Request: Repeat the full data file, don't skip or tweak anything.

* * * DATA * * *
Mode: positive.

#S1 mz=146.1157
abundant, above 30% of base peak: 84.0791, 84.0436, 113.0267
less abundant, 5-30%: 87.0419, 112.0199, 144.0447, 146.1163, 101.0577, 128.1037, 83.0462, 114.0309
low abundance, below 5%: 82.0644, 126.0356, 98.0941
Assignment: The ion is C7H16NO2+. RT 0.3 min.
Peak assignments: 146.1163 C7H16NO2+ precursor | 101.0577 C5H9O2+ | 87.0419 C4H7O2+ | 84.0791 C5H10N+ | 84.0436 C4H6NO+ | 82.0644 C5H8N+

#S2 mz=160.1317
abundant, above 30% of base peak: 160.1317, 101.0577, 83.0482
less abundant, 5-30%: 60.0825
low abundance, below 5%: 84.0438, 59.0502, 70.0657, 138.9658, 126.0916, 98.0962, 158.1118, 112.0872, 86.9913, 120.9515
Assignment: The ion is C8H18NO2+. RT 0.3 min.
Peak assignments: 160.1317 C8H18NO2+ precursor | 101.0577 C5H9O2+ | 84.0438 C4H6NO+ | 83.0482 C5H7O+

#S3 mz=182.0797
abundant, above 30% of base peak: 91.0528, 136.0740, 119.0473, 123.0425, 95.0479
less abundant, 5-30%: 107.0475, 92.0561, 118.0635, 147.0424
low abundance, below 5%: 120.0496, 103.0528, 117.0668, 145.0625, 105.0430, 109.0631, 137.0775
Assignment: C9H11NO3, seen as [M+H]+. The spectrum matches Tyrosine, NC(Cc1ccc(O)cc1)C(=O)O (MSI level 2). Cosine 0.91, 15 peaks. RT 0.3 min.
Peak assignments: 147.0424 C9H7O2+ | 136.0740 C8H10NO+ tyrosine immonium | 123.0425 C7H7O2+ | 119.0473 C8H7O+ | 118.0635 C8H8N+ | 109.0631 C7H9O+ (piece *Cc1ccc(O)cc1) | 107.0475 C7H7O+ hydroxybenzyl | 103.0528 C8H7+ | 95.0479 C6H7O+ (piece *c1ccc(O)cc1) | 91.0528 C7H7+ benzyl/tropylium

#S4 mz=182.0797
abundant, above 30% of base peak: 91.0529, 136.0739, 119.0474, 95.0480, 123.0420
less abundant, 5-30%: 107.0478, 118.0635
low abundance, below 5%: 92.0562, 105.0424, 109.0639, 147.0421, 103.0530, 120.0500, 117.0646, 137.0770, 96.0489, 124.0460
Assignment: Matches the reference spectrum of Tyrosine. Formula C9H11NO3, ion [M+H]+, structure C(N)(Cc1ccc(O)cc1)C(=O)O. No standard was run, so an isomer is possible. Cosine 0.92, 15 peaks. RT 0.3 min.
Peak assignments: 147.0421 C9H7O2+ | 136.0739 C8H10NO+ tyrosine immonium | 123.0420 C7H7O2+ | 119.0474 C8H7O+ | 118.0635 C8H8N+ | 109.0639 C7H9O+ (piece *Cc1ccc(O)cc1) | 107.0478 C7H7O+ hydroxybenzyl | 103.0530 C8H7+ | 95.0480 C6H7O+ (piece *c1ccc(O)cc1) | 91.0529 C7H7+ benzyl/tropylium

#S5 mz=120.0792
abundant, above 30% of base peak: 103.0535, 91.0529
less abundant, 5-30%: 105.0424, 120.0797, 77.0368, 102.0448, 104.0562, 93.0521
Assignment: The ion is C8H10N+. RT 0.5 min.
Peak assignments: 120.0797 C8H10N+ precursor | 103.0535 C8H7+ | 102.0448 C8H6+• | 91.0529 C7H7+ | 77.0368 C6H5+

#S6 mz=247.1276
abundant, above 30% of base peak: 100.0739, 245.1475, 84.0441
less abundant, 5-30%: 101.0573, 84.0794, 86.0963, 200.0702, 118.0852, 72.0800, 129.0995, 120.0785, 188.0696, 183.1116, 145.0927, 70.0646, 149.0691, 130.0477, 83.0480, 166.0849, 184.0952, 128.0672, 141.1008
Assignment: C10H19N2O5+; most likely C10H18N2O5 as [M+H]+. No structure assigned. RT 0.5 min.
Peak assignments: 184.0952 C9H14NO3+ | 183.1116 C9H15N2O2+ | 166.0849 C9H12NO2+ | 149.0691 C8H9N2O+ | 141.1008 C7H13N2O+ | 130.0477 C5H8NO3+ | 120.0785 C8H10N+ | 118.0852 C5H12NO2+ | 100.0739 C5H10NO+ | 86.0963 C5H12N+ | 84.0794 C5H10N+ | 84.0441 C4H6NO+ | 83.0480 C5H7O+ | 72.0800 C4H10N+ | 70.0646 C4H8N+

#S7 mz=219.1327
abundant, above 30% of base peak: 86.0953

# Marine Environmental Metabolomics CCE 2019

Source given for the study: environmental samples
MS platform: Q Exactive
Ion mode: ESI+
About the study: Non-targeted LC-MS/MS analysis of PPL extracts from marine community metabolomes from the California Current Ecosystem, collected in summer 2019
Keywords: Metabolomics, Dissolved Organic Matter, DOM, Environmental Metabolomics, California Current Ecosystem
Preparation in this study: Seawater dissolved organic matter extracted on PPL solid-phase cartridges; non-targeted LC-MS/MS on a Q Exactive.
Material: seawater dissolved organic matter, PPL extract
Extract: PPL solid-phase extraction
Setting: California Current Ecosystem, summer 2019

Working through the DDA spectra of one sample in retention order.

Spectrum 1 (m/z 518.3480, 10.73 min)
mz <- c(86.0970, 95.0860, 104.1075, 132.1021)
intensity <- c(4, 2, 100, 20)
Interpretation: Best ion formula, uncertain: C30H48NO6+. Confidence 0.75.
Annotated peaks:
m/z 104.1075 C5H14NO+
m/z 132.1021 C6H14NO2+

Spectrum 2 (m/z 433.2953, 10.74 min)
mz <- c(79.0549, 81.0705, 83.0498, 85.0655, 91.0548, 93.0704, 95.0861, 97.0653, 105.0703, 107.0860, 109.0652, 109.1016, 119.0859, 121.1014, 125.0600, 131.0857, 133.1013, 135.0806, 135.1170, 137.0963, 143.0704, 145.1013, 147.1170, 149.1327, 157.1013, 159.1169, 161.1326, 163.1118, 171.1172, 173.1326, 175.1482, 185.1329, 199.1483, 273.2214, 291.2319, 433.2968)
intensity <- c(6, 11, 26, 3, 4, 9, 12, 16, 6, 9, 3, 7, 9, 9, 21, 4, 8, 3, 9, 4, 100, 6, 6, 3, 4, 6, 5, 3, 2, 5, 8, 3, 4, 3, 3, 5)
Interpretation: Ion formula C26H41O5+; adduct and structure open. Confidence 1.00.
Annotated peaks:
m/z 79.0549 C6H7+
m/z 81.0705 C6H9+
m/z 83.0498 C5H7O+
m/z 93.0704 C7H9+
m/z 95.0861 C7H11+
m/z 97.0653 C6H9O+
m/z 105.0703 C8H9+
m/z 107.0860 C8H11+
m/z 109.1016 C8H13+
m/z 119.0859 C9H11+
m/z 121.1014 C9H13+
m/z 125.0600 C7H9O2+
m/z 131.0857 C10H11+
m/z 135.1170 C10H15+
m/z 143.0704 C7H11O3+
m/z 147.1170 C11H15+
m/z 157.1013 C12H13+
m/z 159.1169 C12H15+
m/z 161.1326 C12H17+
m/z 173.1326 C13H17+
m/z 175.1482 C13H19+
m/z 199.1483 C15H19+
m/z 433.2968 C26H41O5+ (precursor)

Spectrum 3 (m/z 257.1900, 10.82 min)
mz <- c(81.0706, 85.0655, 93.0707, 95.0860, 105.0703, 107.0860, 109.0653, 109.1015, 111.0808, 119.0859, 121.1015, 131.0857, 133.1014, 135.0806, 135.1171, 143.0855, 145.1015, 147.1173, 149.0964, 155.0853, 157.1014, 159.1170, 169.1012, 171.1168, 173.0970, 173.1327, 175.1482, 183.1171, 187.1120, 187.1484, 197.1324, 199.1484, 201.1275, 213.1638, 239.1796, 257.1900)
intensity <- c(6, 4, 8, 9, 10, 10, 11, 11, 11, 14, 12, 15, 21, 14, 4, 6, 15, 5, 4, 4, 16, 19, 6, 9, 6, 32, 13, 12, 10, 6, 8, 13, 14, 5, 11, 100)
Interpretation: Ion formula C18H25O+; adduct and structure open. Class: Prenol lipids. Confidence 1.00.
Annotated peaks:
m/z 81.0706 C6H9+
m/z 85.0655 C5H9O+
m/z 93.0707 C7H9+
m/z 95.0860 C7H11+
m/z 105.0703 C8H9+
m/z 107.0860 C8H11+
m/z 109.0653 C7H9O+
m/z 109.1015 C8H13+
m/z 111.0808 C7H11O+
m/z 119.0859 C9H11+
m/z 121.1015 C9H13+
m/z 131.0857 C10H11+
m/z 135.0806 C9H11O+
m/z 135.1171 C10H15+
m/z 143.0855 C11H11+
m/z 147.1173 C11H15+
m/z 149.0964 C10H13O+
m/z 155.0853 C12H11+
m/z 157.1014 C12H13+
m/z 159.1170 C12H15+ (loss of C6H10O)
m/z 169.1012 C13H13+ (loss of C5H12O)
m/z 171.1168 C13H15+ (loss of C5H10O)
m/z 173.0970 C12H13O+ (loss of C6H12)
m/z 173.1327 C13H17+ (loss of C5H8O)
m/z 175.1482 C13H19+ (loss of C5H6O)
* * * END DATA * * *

Mode: positive.

#S1 mz=146.1157
abundant, above 30% of base peak: 84.0791, 84.0436, 113.0267
less abundant, 5-30%: 87.0419, 112.0199, 144.0447, 146.1163, 101.0577, 128.1037, 83.0462, 114.0309
low abundance, below 5%: 82.0644, 126.0356, 98.0941
Assignment: The ion is C7H16NO2+. RT 0.3 min.
Peak assignments: 146.1163 C7H16NO2+ precursor | 101.0577 C5H9O2+ | 87.0419 C4H7O2+ | 84.0791 C5H10N+ | 84.0436 C4H6NO+ | 82.0644 C5H8N+

#S2 mz=160.1317
abundant, above 30% of base peak: 160.1317, 101.0577, 83.0482
less abundant, 5-30%: 60.0825
low abundance, below 5%: 84.0438, 59.0502, 70.0657, 138.9658, 126.0916, 98.0962, 158.1118, 112.0872, 86.9913, 120.9515
Assignment: The ion is C8H18NO2+. RT 0.3 min.
Peak assignments: 160.1317 C8H18NO2+ precursor | 101.0577 C5H9O2+ | 84.0438 C4H6NO+ | 83.0482 C5H7O+

#S3 mz=182.0797
abundant, above 30% of base peak: 91.0528, 136.0740, 119.0473, 123.0425, 95.0479
less abundant, 5-30%: 107.0475, 92.0561, 118.0635, 147.0424
low abundance, below 5%: 120.0496, 103.0528, 117.0668, 145.0625, 105.0430, 109.0631, 137.0775
Assignment: C9H11NO3, seen as [M+H]+. The spectrum matches Tyrosine, NC(Cc1ccc(O)cc1)C(=O)O (MSI level 2). Cosine 0.91, 15 peaks. RT 0.3 min.
Peak assignments: 147.0424 C9H7O2+ | 136.0740 C8H10NO+ tyrosine immonium | 123.0425 C7H7O2+ | 119.0473 C8H7O+ | 118.0635 C8H8N+ | 109.0631 C7H9O+ (piece *Cc1ccc(O)cc1) | 107.0475 C7H7O+ hydroxybenzyl | 103.0528 C8H7+ | 95.0479 C6H7O+ (piece *c1ccc(O)cc1) | 91.0528 C7H7+ benzyl/tropylium

#S4 mz=182.0797
abundant, above 30% of base peak: 91.0529, 136.0739, 119.0474, 95.0480, 123.0420
less abundant, 5-30%: 107.0478, 118.0635
low abundance, below 5%: 92.0562, 105.0424, 109.0639, 147.0421, 103.0530, 120.0500, 117.0646, 137.0770, 96.0489, 124.0460
Assignment: Matches the reference spectrum of Tyrosine. Formula C9H11NO3, ion [M+H]+, structure C(N)(Cc1ccc(O)cc1)C(=O)O. No standard was run, so an isomer is possible. Cosine 0.92, 15 peaks. RT 0.3 min.
Peak assignments: 147.0421 C9H7O2+ | 136.0739 C8H10NO+ tyrosine immonium | 123.0420 C7H7O2+ | 119.0474 C8H7O+ | 118.0635 C8H8N+ | 109.0639 C7H9O+ (piece *Cc1ccc(O)cc1) | 107.0478 C7H7O+ hydroxybenzyl | 103.0530 C8H7+ | 95.0480 C6H7O+ (piece *c1ccc(O)cc1) | 91.0529 C7H7+ benzyl/tropylium

#S5 mz=120.0792
abundant, above 30% of base peak: 103.0535, 91.0529
less abundant, 5-30%: 105.0424, 120.0797, 77.0368, 102.0448, 104.0562, 93.0521
Assignment: The ion is C8H10N+. RT 0.5 min.
Peak assignments: 120.0797 C8H10N+ precursor | 103.0535 C8H7+ | 102.0448 C8H6+• | 91.0529 C7H7+ | 77.0368 C6H5+

#S6 mz=247.1276
abundant, above 30% of base peak: 100.0739, 245.1475, 84.0441
less abundant, 5-30%: 101.0573, 84.0794, 86.0963, 200.0702, 118.0852, 72.0800, 129.0995, 120.0785, 188.0696, 183.1116, 145.0927, 70.0646, 149.0691, 130.0477, 83.0480, 166.0849, 184.0952, 128.0672, 141.1008
Assignment: C10H19N2O5+; most likely C10H18N2O5 as [M+H]+. No structure assigned. RT 0.5 min.
Peak assignments: 184.0952 C9H14NO3+ | 183.1116 C9H15N2O2+ | 166.0849 C9H12NO2+ | 149.0691 C8H9N2O+ | 141.1008 C7H13N2O+ | 130.0477 C5H8NO3+ | 120.0785 C8H10N+ | 118.0852 C5H12NO2+ | 100.0739 C5H10NO+ | 86.0963 C5H12N+ | 84.0794 C5H10N+ | 84.0441 C4H6NO+ | 83.0480 C5H7O+ | 72.0800 C4H10N+ | 70.0646 C4H8N+

#S7 mz=219.1327
abundant, above 30% of base peak: 86.0953

# Marine Environmental Metabolomics CCE 2019

Source given for the study: environmental samples
MS platform: Q Exactive
Ion mode: ESI+
About the study: Non-targeted LC-MS/MS analysis of PPL extracts from marine community metabolomes from the California Current Ecosystem, collected in summer 2019
Keywords: Metabolomics, Dissolved Organic Matter, DOM, Environmental Metabolomics, California Current Ecosystem
Preparation in this study: Seawater dissolved organic matter extracted on PPL solid-phase cartridges; non-targeted LC-MS/MS on a Q Exactive.
Material: seawater dissolved organic matter, PPL extract
Extract: PPL solid-phase extraction
Setting: California Current Ecosystem, summer 2019

Working through the DDA spectra of one sample in retention order.

Spectrum 1 (m/z 518.3480, 10.73 min)
mz <- c(86.0970, 95.0860, 104.1075, 132.1021)
intensity <- c(4, 2, 100, 20)
Interpretation: Best ion formula, uncertain: C30H48NO6+. Confidence 0.75.
Annotated peaks:
m/z 104.1075 C5H14NO+
m/z 132.1021 C6H14NO2+

Spectrum 2 (m/z 433.2953, 10.74 min)
mz <- c(79.0549, 81.0705, 83.0498, 85.0655, 91.0548, 93.0704, 95.0861, 97.0653, 105.0703, 107.0860, 109.0652, 109.1016, 119.0859, 121.1014, 125.0600, 131.0857, 133.1013, 135.0806, 135.1170, 137.0963, 143.0704, 145.1013, 147.1170, 149.1327, 157.1013, 159.1169, 161.1326, 163.1118, 171.1172, 173.1326, 175.1482, 185.1329, 199.1483, 273.2214, 291.2319, 433.2968)
intensity <- c(6, 11, 26, 3, 4, 9, 12, 16, 6, 9, 3, 7, 9, 9, 21, 4, 8, 3, 9, 4, 100, 6, 6, 3, 4, 6, 5, 3, 2, 5, 8, 3, 4, 3, 3, 5)
Interpretation: Ion formula C26H41O5+; adduct and structure open. Confidence 1.00.
Annotated peaks:
m/z 79.0549 C6H7+
m/z 81.0705 C6H9+
m/z 83.0498 C5H7O+
m/z 93.0704 C7H9+
m/z 95.0861 C7H11+
m/z 97.0653 C6H9O+
m/z 105.0703 C8H9+
m/z 107.0860 C8H11+
m/z 109.1016 C8H13+
m/z 119.0859 C9H11+
m/z 121.1014 C9H13+
m/z 125.0600 C7H9O2+
m/z 131.0857 C10H11+
m/z 135.1170 C10H15+
m/z 143.0704 C7H11O3+
m/z 147.1170 C11H15+
m/z 157.1013 C12H13+
m/z 159.1169 C12H15+
m/z 161.1326 C12H17+
m/z 173.1326 C13H17+
m/z 175.1482 C13H19+
m/z 199.1483 C15H19+
m/z 433.2968 C26H41O5+ (precursor)

Spectrum 3 (m/z 257.1900, 10.82 min)
mz <- c(81.0706, 85.0655, 93.0707, 95.0860, 105.0703, 107.0860, 109.0653, 109.1015, 111.0808, 119.0859, 121.1015, 131.0857, 133.1014, 135.0806, 135.1171, 143.0855, 145.1015, 147.1173, 149.0964, 155.0853, 157.1014, 159.1170, 169.1012, 171.1168, 173.0970, 173.1327, 175.1482, 183.1171, 187.1120, 187.1484, 197.1324, 199.1484, 201.1275, 213.1638, 239.1796, 257.1900)
intensity <- c(6, 4, 8, 9, 10, 10, 11, 11, 11, 14, 12, 15, 21, 14, 4, 6, 15, 5, 4, 4, 16, 19, 6, 9, 6, 32, 13, 12, 10, 6, 8, 13, 14, 5, 11, 100)
Interpretation: Ion formula C18H25O+; adduct and structure open. Class: Prenol lipids. Confidence 1.00.
Annotated peaks:
m/z 81.0706 C6H9+
m/z 85.0655 C5H9O+
m/z 93.0707 C7H9+
m/z 95.0860 C7H11+
m/z 105.0703 C8H9+
m/z 107.0860 C8H11+
m/z 109.0653 C7H9O+
m/z 109.1015 C8H13+
m/z 111.0808 C7H11O+
m/z 119.0859 C9H11+
m/z 121.1015 C9H13+
m/z 131.0857 C10H11+
m/z 135.0806 C9H11O+
m/z 135.1171 C10H15+
m/z 143.0855 C11H11+
m/z 147.1173 C11H15+
m/z 149.0964 C10H13O+
m/z 155.0853 C12H11+
m/z 157.1014 C12H13+
m/z 159.1170 C12H15+ (loss of C6H10O)
m/z 169.1012 C13H13+ (loss of C5H12O)
m/z 171.1168 C13H15+ (loss of C5H10O)
m/z 173.0970 C12H13O+ (loss of C6H12)
m/z 173.1327 C13H17+ (loss of C5H8O)
m/z 175.1482 C13H19+ (loss of C5H6O)